One of the things that I've found most disconcerting about American news coverage of Iran is the complete disconnect between what our own (and inter
February 23, 2009

One of the things that I've found most disconcerting about American news coverage of Iran is the complete disconnect between what our own (and international) intelligence reports say and the almost rapturous assurance by the media and public officials that Iran is heading full bore towards our nuclear annihilation. Sean Paul Kelly @ The Agonist:

The FT is reporting today that Iran has enough uranium for a bomb! Oh dear. Except their reporting is very, very lacking in the physics and engineering department.

Here's what El Baradei recently said about Iran and the bomb:

SZ: In your report it says that Iran is gaining an ever greater mastery of uranium enrichment. Can the USA and Israel accept the fact that Iran is on the threshold of becoming a virtual nuclear power?

ELBARADEI: The question is, what can they do? What are the alternatives to direct negotiations? As long as we are monitoring their facilities, they cannot develop nuclear weapons. And they still do not have the ingredients to make a bomb overnight.

How hard is it to google this sh*t?

Update: As Paul Kerr, from Total WonKerr, just wrote to me in an email: "Here's the number of weapons you can make with LEU: zero." Any questions?

Hurts your " scared of the bogeyman" fear-mongering when you inject actual facts and science into it, doesn't it? Whirled View and my buddy Cernig look further.

Douglas Saunders at The Globe and Mail looks at how the way we view Iran affects our attitude towards them:

What if the world's biggest threat, instead of growing in size and menace, simply vanished?

Imagine if Iran, after years of extremism, found itself led by a president who had been elected on a platform of women's rights, a free press, foreign investment and closer relations with the United States and other Western countries.

Imagine if, in response, the U.S. government made a public, formal apology for the 1953 Central Intelligence Agency overthrow of Iran's elected government, the act that had sent the country on the path to extremism in the first place.

Imagine if the Iranian people then began holding pro-U.S. demonstrations.

And imagine if that moderate Iranian leader offered to accept peace with Israel, to permanently halt funding of Palestinian militant groups such as Hamas and to submit fully to inspections as it abandons any nuclear-weapons programs in exchange for better relations with America.

Ah, imagine. It could never be so easy. But wait. Don't I recall something from my pile of newspaper clippings? Ah yes, here it is, and not even yellowed. Amazing how fast we forget things.

Mohammad Khatami, the pro-Western reformist, was elected in 1997.

Madeleine Albright, the U.S. secretary of state, issued the big apology to Iran in March of 2000. “Certainly, in our view, there are no obstacles that wise and competent leadership cannot remove,” she said. “As some Iranians have pointed out, the United States has cordial relations with a number of countries that are less democratic than Iran.”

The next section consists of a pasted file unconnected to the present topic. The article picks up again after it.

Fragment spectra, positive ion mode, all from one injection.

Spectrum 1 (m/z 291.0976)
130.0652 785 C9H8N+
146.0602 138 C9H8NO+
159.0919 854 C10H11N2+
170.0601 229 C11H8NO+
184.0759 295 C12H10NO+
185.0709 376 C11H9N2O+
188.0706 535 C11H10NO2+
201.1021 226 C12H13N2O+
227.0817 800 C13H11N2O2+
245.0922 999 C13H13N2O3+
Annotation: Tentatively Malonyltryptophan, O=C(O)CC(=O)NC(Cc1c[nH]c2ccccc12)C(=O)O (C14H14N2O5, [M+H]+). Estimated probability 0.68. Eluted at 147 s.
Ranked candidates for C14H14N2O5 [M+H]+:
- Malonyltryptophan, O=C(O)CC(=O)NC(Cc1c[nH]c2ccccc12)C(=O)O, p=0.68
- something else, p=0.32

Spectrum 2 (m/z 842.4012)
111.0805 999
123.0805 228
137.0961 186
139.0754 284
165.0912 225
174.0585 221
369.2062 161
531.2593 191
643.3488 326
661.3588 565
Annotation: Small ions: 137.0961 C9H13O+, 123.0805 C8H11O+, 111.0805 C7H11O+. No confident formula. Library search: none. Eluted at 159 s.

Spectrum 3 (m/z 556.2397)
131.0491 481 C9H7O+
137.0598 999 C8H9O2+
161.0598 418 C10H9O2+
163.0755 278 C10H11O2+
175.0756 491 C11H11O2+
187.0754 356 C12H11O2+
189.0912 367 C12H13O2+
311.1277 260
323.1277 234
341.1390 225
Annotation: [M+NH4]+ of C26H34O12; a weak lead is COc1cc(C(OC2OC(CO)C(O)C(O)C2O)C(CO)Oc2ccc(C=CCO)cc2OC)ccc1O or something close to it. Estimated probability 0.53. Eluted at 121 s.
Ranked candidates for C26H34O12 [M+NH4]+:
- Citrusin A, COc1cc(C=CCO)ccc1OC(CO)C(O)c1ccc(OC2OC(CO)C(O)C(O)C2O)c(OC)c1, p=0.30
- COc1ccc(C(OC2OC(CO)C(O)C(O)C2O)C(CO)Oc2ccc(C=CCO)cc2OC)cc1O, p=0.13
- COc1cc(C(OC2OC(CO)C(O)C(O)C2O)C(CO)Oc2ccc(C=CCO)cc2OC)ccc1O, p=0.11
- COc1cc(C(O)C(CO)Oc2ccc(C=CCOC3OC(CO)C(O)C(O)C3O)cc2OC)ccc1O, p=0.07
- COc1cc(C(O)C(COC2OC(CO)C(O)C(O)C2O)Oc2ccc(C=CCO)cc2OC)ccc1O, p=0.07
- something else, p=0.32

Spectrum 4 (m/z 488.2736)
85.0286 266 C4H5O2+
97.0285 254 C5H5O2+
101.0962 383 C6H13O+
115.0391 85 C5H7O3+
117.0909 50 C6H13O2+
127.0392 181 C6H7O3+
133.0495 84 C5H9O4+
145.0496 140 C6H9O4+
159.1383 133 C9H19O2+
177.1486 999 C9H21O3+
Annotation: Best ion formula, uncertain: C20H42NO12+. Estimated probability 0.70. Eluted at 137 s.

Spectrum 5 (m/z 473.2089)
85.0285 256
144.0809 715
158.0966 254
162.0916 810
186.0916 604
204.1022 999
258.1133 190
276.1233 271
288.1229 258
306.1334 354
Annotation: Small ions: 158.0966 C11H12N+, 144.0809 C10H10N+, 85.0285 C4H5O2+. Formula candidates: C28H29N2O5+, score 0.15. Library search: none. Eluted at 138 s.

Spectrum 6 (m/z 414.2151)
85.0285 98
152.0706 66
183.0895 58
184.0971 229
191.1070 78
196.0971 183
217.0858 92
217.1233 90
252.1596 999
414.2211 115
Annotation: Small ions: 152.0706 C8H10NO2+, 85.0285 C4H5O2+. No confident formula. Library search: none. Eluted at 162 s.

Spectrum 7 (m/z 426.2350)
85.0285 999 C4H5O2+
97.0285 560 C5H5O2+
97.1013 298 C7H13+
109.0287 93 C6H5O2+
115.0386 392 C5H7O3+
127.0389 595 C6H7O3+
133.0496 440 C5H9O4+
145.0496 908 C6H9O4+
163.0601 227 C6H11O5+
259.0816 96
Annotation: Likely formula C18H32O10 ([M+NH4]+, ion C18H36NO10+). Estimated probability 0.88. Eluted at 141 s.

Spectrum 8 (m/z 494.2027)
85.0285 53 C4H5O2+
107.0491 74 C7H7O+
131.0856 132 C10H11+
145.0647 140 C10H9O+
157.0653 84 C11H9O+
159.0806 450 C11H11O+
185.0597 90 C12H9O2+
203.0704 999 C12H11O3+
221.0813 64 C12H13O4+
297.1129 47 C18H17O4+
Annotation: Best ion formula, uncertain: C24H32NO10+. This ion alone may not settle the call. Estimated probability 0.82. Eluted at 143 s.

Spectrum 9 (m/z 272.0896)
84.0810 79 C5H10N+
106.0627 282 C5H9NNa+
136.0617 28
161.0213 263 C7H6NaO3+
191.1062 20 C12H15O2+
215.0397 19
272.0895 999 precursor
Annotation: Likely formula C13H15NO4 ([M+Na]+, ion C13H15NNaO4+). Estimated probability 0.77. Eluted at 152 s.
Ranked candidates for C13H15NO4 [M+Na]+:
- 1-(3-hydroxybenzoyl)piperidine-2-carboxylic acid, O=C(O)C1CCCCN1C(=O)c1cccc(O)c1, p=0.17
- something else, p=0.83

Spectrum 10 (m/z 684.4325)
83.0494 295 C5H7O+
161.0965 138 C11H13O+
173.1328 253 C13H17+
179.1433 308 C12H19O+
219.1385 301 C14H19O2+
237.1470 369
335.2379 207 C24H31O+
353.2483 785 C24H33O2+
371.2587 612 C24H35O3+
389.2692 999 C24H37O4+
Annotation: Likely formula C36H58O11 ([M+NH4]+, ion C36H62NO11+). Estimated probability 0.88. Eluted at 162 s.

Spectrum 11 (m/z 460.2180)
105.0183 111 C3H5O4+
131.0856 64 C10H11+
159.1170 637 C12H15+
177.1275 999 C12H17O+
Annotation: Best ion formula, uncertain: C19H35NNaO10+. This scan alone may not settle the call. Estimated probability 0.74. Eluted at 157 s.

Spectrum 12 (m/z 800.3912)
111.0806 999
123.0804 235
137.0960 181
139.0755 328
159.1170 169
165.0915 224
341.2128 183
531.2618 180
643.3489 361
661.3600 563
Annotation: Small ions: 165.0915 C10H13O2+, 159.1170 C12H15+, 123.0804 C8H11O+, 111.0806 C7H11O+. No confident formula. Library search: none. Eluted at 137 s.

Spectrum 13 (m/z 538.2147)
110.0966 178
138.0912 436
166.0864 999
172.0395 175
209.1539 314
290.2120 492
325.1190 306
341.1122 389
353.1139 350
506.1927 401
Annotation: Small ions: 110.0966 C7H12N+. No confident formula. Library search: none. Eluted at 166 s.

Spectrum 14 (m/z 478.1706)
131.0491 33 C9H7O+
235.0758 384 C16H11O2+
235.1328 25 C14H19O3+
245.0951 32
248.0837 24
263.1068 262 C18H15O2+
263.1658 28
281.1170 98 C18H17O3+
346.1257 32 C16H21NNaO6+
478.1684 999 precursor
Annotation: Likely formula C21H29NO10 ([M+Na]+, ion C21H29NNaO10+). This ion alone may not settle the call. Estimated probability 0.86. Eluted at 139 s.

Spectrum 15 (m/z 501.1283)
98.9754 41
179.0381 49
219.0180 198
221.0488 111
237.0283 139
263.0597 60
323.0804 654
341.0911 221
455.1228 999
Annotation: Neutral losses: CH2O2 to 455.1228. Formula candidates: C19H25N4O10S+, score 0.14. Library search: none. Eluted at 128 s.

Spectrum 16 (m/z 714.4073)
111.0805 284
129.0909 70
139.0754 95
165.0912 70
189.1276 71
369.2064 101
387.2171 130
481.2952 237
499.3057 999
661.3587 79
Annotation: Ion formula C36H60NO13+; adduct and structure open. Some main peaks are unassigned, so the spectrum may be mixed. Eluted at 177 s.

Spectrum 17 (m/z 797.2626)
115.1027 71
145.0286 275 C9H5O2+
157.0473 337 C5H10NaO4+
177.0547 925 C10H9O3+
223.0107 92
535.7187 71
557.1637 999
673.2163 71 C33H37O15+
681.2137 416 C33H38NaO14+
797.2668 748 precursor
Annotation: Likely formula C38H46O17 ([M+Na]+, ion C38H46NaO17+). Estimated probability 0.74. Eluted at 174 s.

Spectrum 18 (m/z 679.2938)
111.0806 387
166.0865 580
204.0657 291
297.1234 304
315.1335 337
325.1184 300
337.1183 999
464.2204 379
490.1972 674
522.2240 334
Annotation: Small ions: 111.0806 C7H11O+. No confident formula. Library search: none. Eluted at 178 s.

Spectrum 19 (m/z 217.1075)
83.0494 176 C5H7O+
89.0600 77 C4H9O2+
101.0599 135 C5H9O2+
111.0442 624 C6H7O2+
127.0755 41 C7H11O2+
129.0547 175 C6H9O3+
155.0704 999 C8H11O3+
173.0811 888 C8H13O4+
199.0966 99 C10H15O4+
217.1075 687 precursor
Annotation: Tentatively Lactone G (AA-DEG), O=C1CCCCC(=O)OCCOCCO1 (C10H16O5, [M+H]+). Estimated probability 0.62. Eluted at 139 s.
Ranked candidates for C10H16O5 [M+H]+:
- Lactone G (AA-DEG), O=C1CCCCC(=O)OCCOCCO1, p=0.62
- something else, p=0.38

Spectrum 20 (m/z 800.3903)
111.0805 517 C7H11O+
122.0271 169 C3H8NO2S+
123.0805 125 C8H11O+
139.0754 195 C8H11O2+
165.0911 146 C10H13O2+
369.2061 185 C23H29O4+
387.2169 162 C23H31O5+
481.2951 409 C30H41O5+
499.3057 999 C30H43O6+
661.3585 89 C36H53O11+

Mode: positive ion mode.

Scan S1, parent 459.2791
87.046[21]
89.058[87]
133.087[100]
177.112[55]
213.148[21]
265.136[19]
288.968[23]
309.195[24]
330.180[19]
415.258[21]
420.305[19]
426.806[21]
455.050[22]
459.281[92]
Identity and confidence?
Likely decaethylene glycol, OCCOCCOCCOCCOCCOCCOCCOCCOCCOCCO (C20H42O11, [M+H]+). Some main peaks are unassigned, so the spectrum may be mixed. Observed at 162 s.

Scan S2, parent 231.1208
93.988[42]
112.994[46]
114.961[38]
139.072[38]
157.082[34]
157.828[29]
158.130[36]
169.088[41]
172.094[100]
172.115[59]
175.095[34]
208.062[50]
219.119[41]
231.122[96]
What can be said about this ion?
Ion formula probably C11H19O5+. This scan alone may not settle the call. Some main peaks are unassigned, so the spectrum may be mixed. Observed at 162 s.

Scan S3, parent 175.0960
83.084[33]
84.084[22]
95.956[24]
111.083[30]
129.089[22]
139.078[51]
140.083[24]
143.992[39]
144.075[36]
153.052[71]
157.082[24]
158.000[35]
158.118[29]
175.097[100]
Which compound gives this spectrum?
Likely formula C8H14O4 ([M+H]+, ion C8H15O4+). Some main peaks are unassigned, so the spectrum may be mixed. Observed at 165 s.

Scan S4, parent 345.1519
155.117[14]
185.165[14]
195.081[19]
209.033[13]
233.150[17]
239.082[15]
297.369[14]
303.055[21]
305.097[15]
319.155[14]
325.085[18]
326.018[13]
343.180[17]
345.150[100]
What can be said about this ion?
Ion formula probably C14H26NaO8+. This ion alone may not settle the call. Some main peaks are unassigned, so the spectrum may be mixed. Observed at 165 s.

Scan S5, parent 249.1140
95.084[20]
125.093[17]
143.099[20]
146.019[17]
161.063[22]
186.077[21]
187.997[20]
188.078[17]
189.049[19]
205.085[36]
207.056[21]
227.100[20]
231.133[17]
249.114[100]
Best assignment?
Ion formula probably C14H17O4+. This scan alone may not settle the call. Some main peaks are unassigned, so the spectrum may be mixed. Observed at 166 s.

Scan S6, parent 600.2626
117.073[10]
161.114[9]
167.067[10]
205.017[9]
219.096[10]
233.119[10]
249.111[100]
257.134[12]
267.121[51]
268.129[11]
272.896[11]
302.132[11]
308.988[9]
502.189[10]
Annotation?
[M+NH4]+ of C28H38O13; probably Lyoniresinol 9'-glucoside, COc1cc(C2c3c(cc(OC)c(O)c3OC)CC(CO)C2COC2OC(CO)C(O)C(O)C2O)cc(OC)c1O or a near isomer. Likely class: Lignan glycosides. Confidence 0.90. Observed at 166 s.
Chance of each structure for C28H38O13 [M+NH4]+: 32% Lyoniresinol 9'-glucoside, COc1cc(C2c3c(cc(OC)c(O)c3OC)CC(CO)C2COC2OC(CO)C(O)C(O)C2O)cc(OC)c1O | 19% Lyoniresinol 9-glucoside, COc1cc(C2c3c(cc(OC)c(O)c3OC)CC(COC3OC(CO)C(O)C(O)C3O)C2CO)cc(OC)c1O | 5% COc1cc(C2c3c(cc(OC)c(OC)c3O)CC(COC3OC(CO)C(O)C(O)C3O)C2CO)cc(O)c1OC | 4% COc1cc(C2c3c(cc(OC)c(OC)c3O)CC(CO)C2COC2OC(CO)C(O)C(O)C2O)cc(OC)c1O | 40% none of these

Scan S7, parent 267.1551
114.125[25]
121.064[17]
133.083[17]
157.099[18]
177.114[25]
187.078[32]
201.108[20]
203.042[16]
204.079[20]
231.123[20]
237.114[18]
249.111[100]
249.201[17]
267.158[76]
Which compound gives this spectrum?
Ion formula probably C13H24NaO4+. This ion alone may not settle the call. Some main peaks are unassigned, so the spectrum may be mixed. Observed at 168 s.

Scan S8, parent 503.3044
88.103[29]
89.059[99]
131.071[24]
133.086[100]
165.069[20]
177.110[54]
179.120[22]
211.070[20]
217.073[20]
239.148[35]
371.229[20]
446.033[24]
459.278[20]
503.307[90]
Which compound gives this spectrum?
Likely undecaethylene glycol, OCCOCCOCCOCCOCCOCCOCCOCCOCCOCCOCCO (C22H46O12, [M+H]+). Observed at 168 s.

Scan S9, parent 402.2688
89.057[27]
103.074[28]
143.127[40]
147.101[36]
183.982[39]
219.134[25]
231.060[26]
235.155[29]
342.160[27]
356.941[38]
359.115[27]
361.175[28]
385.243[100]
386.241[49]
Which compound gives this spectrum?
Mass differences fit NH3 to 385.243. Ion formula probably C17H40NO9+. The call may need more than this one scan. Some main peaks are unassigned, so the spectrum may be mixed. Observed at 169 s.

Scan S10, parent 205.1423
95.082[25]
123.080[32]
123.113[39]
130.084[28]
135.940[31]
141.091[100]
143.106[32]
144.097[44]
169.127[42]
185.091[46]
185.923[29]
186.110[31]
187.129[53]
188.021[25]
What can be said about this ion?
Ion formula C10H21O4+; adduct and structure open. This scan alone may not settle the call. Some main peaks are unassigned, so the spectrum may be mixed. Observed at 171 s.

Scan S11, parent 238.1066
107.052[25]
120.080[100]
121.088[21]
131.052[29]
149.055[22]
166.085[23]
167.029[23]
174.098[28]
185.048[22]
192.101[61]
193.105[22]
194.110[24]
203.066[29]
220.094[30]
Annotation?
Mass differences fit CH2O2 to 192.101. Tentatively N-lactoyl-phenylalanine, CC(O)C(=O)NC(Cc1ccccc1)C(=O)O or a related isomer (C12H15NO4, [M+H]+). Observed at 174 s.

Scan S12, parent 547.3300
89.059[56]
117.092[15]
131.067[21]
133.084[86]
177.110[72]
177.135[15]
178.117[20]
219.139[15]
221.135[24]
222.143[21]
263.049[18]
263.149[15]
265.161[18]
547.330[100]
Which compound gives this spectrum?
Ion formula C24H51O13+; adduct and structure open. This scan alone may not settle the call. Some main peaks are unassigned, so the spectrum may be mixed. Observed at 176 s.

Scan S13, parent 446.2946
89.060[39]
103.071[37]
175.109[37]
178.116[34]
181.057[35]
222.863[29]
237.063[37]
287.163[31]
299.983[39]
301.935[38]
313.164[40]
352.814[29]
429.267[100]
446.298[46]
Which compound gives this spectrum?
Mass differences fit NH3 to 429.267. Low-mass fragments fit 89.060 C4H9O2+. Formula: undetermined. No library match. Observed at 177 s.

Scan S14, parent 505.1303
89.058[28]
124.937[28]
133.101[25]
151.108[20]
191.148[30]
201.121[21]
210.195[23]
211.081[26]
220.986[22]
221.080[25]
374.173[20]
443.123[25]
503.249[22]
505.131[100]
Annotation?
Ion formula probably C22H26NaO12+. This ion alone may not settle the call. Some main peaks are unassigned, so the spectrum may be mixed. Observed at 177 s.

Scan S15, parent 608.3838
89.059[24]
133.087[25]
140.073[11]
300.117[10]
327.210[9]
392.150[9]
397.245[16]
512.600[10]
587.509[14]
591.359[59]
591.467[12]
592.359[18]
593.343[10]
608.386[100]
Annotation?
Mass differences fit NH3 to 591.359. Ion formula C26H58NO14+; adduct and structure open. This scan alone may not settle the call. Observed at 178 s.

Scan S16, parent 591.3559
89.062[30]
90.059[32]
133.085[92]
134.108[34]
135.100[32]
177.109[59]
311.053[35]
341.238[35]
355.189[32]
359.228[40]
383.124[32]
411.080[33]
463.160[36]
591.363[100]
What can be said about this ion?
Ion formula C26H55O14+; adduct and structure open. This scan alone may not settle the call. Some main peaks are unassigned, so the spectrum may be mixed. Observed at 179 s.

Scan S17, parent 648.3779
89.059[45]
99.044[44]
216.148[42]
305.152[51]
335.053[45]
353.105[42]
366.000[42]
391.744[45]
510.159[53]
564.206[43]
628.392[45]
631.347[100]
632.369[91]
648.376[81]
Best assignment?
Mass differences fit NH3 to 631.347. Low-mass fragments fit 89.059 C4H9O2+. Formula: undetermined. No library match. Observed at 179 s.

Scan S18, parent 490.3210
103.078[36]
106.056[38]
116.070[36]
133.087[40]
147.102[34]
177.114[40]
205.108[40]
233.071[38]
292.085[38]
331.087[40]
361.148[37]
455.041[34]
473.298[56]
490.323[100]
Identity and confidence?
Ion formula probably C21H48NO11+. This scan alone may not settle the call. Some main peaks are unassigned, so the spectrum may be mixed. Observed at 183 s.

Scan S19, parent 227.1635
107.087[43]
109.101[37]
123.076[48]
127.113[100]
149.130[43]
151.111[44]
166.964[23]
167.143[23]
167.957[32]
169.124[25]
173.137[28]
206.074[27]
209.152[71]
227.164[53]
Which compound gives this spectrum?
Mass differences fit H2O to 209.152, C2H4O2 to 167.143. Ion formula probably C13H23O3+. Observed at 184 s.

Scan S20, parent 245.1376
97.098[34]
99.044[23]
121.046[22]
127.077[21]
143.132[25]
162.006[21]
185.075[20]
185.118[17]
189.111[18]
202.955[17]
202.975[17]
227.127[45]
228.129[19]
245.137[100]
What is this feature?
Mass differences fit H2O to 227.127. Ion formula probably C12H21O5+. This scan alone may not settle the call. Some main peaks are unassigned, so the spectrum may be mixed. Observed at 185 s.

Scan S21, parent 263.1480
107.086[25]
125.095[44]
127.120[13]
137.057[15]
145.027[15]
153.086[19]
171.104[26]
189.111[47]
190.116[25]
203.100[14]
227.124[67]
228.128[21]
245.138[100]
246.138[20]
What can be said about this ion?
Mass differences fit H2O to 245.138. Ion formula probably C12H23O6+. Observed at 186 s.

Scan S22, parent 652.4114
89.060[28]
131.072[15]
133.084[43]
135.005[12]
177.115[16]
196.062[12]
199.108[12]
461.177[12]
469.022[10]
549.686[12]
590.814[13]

The pro-American demonstrations, by all reports genuine (and unpunished), took place over several days in 2003. In that spring, Mr. Khatami sent a Swiss official to Washington to make the peace offer. In exchange for recognizing Israel, cutting off Hamas and proving it had abolished any nuclear-weapons plans, Iran wanted an end to sanctions, normal diplomatic relations with the U.S. and recognition of its role in the region.

So what happened? Well, nothing. George W. Bush was president, the Iraq war was just approaching the “mission accomplished” phase, and nobody in the White House thought it would look good to make peace with Iran, a country that only the year before had been made a rhetorical component in Mr. Bush's “axis of evil.”

As one State Department official directly involved with the Iranian offer told me, “It was like we missed the biggest Middle East peace opportunity of the decade, just so we could keep saying ‘axis of evil.'”[..]

It was physicist Werner Heisenberg who found that the act of observing can affect the nature of the thing being observed. It is likely that simply by looking at Iran as a threat, we've made it one. Look again, and it might change.

Maybe it's time to start looking at Iran a different way:

Can you help us out?

For nearly 20 years we have been exposing Washington lies and untangling media deceit, but now Facebook is drowning us in an ocean of right wing lies. Please give a one-time or recurring donation, or buy a year's subscription for an ad-free experience. Thank you.


We welcome relevant, respectful comments. Any comments that are sexist or in any other way deemed hateful by our staff will be deleted and constitute grounds for a ban from posting on the site. Please refer to our Terms of Service for information on our posting policy.